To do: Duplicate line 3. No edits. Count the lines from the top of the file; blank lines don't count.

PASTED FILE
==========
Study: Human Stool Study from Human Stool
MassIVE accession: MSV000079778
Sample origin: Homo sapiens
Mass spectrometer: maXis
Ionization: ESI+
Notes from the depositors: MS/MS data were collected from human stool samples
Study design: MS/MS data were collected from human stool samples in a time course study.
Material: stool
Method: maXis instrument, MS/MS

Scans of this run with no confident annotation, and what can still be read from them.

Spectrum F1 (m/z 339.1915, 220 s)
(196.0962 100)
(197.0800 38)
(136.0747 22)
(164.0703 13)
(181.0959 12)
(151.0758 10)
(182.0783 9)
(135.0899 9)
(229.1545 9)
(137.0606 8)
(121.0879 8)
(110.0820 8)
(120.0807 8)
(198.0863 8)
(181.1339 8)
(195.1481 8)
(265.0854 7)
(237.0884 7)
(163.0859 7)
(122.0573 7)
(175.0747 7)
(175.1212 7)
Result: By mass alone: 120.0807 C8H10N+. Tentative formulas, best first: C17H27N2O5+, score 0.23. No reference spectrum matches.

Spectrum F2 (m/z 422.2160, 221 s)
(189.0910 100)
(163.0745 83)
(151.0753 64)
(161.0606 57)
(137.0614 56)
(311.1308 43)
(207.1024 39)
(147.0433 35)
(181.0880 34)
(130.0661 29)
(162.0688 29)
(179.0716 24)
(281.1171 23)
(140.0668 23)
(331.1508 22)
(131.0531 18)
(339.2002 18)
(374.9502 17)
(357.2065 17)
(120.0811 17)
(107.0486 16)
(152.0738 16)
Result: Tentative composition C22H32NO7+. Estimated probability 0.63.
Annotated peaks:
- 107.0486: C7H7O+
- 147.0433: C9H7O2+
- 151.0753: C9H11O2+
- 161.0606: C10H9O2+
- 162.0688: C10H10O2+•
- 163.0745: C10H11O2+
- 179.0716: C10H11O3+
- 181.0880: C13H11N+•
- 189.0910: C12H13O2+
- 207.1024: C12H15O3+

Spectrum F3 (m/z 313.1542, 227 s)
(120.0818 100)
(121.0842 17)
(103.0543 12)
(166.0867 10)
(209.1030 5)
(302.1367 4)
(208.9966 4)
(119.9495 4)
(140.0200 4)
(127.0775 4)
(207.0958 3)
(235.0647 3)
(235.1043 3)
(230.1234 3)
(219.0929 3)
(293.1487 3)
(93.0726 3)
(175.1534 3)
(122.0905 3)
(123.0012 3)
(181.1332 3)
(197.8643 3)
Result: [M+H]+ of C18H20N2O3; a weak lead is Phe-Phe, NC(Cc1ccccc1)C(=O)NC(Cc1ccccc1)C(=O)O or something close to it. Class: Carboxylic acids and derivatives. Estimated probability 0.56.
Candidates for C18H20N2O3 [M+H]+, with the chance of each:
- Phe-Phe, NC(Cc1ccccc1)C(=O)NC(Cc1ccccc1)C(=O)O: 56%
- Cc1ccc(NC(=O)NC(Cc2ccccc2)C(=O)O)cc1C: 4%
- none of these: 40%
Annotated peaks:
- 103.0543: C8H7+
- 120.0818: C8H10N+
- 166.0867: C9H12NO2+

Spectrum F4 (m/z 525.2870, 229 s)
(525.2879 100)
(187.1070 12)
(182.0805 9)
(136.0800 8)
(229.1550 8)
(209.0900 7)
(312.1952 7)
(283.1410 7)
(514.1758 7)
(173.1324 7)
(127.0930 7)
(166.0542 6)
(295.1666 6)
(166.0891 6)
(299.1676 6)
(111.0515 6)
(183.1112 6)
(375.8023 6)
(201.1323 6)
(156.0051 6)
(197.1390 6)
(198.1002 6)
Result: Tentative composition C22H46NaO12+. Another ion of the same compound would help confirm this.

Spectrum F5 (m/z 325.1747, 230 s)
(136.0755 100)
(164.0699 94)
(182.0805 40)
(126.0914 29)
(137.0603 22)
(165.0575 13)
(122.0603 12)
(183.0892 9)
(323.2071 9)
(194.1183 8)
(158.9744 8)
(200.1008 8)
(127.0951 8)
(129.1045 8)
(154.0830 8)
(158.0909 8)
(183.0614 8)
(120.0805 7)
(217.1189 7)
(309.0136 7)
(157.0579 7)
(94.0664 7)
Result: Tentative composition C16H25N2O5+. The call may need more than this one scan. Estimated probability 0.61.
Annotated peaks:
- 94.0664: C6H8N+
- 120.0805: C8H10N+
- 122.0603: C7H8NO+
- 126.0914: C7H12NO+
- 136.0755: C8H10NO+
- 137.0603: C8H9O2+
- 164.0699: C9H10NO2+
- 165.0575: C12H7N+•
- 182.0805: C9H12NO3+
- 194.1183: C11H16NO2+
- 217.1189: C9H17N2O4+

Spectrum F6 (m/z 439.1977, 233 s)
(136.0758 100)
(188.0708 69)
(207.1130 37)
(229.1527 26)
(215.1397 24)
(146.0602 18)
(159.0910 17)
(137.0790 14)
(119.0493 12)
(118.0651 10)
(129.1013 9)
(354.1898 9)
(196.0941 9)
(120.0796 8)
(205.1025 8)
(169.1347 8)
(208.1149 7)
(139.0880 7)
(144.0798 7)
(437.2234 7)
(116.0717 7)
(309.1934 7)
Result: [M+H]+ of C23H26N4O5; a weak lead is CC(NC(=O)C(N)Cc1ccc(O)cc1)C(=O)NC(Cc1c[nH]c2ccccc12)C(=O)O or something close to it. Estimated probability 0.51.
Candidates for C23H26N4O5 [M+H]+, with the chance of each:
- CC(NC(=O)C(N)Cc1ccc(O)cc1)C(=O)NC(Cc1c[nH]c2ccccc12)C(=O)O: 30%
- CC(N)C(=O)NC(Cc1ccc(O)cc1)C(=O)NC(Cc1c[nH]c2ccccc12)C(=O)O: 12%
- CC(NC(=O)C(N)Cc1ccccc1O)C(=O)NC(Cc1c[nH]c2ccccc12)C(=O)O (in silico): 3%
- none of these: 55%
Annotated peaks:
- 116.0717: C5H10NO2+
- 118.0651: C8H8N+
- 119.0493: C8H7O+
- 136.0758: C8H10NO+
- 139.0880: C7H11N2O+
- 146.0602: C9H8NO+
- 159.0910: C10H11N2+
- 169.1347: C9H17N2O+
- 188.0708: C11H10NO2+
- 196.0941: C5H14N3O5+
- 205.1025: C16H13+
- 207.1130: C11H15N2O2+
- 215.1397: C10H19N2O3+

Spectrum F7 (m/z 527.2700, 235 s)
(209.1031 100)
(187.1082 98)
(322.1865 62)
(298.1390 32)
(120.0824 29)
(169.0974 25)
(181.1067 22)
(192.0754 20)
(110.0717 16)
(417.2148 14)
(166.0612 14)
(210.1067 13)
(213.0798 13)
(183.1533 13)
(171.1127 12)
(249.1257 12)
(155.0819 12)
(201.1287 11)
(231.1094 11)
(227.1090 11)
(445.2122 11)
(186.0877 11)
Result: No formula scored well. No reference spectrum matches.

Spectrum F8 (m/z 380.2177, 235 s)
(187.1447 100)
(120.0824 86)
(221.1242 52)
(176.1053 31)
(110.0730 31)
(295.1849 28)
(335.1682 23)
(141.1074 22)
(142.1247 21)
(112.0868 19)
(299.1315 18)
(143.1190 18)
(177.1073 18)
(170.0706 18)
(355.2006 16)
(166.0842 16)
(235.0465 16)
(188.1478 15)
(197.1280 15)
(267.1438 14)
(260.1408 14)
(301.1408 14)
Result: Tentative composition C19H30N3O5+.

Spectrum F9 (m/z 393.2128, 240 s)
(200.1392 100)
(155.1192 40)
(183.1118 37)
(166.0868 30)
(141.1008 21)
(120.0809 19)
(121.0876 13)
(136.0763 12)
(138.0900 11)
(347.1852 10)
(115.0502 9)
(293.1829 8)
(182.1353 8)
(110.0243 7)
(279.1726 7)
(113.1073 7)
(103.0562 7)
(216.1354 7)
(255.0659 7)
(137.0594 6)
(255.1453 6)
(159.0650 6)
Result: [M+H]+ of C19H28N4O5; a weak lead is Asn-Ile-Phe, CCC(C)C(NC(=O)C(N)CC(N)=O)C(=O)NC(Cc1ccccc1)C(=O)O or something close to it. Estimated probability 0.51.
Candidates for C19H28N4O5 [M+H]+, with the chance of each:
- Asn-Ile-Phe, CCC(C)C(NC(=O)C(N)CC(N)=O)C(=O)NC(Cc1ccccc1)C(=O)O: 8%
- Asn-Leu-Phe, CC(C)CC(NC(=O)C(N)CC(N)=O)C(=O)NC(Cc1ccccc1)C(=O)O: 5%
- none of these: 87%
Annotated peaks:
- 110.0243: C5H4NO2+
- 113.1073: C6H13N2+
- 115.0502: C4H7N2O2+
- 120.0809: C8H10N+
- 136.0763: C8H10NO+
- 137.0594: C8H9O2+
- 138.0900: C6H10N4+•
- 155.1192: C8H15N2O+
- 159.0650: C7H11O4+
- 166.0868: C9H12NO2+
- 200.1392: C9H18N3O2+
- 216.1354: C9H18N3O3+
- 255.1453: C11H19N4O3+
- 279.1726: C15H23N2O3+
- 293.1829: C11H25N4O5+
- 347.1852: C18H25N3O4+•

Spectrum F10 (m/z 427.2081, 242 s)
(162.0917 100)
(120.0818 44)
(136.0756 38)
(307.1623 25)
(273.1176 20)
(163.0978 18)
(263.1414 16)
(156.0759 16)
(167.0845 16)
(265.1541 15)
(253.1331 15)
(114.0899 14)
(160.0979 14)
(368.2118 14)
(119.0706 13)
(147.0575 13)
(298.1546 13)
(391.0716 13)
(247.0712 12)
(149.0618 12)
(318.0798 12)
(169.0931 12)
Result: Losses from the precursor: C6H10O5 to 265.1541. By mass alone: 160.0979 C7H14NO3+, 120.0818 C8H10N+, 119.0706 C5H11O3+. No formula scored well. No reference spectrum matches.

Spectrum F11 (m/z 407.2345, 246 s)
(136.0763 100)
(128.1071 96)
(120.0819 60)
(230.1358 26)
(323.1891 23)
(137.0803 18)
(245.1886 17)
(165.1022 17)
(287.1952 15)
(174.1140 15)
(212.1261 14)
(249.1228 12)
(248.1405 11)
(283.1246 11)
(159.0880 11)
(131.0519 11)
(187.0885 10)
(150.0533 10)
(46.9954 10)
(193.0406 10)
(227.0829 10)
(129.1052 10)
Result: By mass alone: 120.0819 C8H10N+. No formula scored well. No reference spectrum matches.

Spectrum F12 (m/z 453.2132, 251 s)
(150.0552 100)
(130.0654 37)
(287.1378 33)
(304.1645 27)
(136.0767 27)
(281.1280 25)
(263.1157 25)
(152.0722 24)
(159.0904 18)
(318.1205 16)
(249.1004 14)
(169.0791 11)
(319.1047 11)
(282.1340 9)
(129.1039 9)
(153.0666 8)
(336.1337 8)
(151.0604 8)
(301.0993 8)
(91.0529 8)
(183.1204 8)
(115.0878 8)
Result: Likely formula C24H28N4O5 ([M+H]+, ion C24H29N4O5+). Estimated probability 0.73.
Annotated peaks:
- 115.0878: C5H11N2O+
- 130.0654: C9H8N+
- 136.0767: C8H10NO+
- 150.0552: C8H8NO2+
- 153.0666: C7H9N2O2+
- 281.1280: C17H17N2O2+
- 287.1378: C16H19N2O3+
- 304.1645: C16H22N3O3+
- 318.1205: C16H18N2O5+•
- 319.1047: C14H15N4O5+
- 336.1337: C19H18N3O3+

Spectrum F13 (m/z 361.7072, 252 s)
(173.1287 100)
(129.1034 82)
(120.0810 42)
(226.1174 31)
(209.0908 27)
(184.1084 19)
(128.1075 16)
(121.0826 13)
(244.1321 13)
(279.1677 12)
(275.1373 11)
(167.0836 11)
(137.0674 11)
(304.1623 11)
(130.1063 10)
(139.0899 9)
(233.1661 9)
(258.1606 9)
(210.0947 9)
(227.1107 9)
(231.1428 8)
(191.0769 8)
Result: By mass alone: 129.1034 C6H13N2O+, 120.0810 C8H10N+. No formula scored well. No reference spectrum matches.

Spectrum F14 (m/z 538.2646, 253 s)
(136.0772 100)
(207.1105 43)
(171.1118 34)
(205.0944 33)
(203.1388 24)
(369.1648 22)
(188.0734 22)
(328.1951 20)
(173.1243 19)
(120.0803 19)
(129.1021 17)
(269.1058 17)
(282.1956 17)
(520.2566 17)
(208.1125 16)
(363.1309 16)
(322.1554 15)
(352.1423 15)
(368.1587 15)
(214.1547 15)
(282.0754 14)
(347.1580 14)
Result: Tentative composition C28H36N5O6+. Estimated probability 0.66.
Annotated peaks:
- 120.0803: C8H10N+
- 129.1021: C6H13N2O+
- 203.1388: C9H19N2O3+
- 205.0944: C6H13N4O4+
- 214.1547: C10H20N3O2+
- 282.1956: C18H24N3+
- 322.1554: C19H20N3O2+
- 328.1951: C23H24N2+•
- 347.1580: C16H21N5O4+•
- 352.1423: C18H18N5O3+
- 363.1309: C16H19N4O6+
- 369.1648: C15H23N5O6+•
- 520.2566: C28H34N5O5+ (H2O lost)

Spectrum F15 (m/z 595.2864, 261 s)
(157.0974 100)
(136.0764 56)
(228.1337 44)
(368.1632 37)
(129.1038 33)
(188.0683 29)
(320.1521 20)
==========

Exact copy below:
Sample origin: Homo sapiens